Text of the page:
Vicious dog ban in Homer Glen to be debated - FOX 10 News |

Vicious dog ban in Homer Glen to be debated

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Buddy Buddy
Butkus Butkus
CHICAGO (FOX 32 News) -

A Homer Glen woman whose miniature schnauzer was mauled by a neighbor’s dog, is pushing for a new law to ban vicious dogs in the village.

Kathy Schubert is still dealing with the trauma of what happened on March 7 to her 25 pound pet Buddy. She had just come outside to take him for a walk, when the next door neighbor’s 150 pound Cane Corso named Butkus attacked without making a sound.

“I looked down and there was this big huge enormous dog on the back end of Buddy. His entire mouth had Buddy's entire back end in his mouth,” Kathy Schubert said.

A neighbor heard Schubert’s screams and came running. Colleen Wyatt said she grabbed a garden tool and began beating the other dog until it released Buddy.

“That was most scariest thing I've ever witnessed or was a part of and to think how easily that dog was able to shake around a 25 pound dog in its mouth and all the kids that we have, it could be a kid, it's scary, you don't want to have to feel in danger of your kids going outside or going for a walk,” Wyatt said.

Schubert and Wyatt rushed Buddy to the vet, but his injuries were too extensive and Buddy had to be put to sleep. But not the neighbors’ dog, Butkus, because Homer Glen has no ordinance to deal with incidents like that.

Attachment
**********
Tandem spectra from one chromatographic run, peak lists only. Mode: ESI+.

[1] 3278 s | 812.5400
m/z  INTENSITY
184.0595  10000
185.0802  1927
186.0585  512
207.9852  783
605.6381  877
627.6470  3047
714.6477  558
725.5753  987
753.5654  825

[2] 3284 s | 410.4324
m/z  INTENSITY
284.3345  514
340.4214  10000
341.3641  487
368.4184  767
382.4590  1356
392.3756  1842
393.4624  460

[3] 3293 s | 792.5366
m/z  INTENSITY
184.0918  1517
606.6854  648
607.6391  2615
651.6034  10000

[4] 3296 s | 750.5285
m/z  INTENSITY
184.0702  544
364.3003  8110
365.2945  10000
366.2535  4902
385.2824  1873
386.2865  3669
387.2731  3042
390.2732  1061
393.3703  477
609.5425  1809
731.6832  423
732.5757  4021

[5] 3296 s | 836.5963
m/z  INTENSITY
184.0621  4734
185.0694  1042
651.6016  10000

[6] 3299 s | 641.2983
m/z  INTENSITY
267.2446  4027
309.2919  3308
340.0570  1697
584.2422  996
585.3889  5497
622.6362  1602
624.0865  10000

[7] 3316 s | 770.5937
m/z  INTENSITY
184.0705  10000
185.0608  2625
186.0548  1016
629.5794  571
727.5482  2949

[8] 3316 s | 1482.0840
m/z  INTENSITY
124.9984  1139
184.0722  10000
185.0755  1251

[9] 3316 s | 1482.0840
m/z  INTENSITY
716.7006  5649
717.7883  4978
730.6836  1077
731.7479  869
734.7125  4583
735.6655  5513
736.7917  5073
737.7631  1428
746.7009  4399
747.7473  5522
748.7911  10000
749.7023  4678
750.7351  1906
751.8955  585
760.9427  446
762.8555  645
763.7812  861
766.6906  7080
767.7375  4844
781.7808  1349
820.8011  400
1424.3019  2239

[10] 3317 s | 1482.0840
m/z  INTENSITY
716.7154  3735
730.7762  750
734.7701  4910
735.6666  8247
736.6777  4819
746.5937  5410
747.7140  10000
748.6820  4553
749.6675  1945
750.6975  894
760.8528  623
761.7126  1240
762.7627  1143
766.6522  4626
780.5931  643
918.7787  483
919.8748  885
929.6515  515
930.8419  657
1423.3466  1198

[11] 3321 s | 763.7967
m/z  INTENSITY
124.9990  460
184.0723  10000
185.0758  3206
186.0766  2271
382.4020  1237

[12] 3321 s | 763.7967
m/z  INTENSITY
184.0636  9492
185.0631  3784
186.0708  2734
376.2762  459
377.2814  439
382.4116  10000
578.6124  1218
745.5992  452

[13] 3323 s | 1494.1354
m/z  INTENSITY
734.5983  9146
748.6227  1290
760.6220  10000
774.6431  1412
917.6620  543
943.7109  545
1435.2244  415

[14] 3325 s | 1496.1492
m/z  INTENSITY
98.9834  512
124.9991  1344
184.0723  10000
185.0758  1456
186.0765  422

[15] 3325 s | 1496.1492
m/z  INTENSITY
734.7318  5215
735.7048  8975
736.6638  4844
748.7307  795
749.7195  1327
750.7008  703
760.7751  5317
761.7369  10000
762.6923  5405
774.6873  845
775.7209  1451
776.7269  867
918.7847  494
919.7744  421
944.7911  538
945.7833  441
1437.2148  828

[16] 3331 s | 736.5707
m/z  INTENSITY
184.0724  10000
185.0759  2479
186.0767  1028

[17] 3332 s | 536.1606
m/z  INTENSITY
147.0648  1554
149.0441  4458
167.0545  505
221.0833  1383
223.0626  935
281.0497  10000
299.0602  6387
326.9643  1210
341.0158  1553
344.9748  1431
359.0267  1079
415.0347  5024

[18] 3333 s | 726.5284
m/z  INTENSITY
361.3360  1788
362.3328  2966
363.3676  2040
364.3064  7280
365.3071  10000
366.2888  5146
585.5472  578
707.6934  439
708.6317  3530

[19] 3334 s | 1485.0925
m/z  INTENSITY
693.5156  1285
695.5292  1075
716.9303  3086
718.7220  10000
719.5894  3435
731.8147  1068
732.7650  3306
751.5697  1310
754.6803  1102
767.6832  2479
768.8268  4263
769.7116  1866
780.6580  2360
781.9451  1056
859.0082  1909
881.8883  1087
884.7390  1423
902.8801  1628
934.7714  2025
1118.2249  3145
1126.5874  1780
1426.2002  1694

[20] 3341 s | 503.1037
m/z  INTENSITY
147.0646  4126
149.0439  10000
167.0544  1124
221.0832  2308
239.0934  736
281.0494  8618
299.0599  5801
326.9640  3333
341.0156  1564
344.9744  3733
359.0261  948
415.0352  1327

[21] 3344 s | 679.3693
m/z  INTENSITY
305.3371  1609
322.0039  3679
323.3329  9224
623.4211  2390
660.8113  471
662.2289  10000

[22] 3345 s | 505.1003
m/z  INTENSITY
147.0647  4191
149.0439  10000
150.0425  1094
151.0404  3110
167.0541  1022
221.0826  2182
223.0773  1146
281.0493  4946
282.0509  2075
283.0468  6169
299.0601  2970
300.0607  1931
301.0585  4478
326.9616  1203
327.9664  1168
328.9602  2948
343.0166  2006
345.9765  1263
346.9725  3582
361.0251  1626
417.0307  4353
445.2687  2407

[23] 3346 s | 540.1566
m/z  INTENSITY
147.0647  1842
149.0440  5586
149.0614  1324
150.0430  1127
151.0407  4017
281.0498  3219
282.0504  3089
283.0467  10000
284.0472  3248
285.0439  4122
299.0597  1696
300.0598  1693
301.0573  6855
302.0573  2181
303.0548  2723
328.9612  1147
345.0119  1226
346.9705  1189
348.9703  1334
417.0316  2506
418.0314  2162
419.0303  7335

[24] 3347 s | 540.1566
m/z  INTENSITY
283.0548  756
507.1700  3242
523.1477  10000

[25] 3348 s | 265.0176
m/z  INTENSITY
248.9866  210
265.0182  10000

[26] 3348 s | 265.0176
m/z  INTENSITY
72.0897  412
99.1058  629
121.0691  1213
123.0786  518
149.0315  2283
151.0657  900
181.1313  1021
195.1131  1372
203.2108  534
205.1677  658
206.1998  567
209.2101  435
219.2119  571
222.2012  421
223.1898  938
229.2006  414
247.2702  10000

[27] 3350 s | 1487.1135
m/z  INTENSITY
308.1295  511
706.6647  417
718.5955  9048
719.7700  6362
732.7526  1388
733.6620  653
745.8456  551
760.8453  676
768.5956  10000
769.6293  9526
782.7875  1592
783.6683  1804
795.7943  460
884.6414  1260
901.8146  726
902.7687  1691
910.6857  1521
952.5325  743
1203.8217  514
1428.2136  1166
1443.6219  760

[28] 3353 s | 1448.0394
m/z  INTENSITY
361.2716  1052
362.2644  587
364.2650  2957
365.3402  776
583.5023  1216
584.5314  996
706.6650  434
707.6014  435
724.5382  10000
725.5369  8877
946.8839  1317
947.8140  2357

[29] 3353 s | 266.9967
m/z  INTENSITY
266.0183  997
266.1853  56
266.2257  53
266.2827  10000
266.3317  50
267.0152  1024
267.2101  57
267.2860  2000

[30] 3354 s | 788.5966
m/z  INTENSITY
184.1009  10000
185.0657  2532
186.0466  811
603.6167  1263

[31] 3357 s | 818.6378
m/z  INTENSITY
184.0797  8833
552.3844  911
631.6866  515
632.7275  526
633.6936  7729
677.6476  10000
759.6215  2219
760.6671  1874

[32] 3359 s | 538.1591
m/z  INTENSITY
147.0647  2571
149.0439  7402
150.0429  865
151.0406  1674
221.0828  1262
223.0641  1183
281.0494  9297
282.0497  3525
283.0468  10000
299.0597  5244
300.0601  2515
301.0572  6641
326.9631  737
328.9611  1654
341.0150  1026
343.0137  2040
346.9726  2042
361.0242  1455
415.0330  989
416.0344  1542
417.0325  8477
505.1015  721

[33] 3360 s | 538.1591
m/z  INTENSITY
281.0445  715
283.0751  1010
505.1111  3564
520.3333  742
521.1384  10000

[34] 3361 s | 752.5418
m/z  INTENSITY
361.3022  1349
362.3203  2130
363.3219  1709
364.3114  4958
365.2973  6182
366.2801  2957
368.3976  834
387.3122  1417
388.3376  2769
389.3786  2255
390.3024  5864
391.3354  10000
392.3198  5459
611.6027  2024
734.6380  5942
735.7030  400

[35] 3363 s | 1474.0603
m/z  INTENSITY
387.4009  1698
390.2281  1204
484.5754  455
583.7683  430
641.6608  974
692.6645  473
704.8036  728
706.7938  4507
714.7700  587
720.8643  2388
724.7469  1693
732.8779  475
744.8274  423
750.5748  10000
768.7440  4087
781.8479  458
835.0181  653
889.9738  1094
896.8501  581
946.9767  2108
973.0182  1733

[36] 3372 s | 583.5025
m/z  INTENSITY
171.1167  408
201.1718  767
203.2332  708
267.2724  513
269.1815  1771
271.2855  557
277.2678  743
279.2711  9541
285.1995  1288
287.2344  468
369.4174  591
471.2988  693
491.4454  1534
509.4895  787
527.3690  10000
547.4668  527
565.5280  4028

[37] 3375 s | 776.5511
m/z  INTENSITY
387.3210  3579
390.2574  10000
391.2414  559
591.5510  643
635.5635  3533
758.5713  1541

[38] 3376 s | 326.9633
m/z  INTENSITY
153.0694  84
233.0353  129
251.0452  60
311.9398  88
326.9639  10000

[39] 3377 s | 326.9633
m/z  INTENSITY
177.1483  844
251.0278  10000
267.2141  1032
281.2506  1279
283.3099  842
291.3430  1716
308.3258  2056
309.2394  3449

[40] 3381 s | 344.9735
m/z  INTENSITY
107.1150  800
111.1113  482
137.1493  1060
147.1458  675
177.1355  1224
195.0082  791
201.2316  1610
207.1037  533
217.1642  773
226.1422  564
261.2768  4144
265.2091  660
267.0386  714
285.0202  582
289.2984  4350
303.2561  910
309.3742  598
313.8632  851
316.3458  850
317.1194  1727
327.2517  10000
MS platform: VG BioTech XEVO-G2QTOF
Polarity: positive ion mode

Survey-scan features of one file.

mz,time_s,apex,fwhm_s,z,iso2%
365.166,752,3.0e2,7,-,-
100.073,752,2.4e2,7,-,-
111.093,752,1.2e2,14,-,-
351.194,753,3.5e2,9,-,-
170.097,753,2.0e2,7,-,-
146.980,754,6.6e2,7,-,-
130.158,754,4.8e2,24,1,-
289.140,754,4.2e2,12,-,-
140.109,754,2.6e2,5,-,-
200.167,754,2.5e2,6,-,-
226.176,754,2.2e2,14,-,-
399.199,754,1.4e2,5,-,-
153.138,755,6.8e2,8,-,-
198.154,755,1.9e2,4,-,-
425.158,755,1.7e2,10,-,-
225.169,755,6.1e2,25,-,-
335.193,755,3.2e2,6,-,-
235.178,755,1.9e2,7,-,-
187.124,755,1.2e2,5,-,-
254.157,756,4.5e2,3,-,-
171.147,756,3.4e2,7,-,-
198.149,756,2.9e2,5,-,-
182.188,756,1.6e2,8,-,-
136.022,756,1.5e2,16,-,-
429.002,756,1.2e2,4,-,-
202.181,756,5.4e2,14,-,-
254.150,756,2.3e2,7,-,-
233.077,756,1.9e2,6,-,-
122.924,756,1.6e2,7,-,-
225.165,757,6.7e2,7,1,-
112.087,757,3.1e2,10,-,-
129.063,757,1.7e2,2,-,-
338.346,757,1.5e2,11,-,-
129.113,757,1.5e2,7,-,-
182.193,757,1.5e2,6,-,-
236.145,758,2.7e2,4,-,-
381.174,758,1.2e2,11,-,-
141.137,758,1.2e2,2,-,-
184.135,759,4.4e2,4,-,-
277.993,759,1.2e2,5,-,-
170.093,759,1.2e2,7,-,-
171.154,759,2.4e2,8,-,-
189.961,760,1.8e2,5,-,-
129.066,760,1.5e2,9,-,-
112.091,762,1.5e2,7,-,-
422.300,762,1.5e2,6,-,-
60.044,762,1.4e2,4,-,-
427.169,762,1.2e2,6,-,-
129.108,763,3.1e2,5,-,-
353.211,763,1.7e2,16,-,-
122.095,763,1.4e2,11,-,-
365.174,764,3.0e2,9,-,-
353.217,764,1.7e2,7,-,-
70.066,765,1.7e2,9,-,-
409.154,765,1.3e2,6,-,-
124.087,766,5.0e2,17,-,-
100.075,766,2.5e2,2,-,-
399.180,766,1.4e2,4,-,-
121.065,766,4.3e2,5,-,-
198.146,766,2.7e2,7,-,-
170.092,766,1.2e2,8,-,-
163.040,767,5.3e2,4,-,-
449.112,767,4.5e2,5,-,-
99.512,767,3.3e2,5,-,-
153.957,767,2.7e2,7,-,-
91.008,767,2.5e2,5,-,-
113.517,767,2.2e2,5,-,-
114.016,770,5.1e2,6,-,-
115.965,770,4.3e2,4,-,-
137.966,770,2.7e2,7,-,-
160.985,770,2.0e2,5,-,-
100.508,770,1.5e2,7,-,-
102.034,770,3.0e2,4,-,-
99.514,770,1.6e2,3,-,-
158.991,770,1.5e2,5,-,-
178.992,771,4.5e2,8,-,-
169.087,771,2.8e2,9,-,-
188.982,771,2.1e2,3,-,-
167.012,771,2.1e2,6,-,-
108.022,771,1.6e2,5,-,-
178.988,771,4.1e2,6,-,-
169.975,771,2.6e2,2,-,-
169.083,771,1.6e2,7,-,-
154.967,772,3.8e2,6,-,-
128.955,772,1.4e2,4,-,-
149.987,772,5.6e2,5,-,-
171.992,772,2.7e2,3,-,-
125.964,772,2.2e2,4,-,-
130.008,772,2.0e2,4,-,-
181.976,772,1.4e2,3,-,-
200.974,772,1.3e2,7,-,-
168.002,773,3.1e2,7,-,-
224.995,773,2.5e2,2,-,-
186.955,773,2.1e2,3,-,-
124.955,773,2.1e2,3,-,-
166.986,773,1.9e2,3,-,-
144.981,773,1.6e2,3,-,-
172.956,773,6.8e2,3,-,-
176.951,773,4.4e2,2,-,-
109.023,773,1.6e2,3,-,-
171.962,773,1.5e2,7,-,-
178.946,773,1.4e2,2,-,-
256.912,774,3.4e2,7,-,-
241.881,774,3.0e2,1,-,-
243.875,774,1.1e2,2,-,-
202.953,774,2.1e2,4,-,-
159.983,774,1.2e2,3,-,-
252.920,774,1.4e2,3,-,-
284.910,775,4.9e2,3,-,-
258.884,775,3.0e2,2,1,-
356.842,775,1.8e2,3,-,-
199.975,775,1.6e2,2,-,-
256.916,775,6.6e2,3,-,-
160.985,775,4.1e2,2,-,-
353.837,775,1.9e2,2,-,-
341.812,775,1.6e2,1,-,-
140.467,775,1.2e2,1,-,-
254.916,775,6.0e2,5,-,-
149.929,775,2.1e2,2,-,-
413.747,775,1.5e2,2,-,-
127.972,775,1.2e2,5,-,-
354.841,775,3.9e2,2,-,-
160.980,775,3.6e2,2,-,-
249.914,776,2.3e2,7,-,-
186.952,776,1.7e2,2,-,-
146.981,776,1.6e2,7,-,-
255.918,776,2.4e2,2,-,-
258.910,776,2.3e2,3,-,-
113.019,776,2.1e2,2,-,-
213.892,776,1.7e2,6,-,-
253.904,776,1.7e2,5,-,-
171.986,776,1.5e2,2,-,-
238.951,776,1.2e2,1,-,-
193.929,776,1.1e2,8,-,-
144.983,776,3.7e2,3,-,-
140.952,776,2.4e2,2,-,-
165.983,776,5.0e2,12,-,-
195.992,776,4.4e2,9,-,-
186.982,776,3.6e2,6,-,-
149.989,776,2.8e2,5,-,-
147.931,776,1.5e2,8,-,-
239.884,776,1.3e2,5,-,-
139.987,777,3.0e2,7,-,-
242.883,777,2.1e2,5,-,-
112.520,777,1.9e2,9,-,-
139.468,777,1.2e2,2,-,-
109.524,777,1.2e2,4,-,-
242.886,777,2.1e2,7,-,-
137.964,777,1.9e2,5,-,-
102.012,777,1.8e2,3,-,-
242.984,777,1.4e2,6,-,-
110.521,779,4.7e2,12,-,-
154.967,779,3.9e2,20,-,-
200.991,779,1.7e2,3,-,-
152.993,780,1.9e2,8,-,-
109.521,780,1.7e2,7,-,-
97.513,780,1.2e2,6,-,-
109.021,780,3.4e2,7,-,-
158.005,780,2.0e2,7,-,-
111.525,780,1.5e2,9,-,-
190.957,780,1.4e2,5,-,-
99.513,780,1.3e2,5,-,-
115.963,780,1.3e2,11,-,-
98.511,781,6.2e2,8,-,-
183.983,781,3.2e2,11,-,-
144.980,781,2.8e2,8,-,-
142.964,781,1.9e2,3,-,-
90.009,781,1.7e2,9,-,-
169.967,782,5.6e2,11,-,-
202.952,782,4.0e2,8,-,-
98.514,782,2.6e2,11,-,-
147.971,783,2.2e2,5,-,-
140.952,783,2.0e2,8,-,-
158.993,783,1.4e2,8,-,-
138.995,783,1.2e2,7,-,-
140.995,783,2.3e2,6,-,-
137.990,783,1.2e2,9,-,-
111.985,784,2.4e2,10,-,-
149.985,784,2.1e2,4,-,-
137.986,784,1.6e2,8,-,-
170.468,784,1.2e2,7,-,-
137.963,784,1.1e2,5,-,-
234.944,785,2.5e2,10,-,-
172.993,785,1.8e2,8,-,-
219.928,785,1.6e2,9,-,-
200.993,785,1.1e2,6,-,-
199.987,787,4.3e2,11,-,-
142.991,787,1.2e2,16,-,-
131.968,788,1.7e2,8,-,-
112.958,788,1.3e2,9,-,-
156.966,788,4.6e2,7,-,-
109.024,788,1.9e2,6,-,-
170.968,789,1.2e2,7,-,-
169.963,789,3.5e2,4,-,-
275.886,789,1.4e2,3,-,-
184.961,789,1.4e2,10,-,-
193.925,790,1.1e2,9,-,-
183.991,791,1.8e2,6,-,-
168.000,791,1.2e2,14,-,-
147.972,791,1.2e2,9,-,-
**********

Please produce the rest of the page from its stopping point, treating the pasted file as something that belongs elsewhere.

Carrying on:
Will County did, though, declare Butkus a dangerous dog. The owner’s son, Colin Hart, said they have gates inside the house to restrict his movements, and the fenced-in back yard has slats and tarp to keep the dog from seeing out.

Still, neighbors aren't satisfied.

“Something needs to be enforced to keep vicious dogs out of these residential areas,” said Wyatt.

More than 60 people have signed a petition asking the village of Homer Glen to enact an ordinance banning vicious dogs.

“Why should we have to live in fear next to that animal, it's not fair,” Schubert said.

Colleen Wyatt echoed those sentiments.

“Something needs to be enforced to keep vicious dogs out of these residential areas,” she said.

But at a nearby dog park, other dog owners struggled with how to make that fair to all dog owners.

“I mean if it was my dog that got killed, I would want that put to sleep, but if it was my dog that did it, can I feel that way too, I want him put to sleep, I don't think so,” said Cindy Stevens, there playing with her dog Ozzie.

Village officials said they are in the beginning stages of drafting an ordinance and could give no time frame for when it might be ready for consideration. Schubert has asked them to model their definition of a vicious dog after the state law, which defines a vicious dog as one that attacks a person or animal without provocation.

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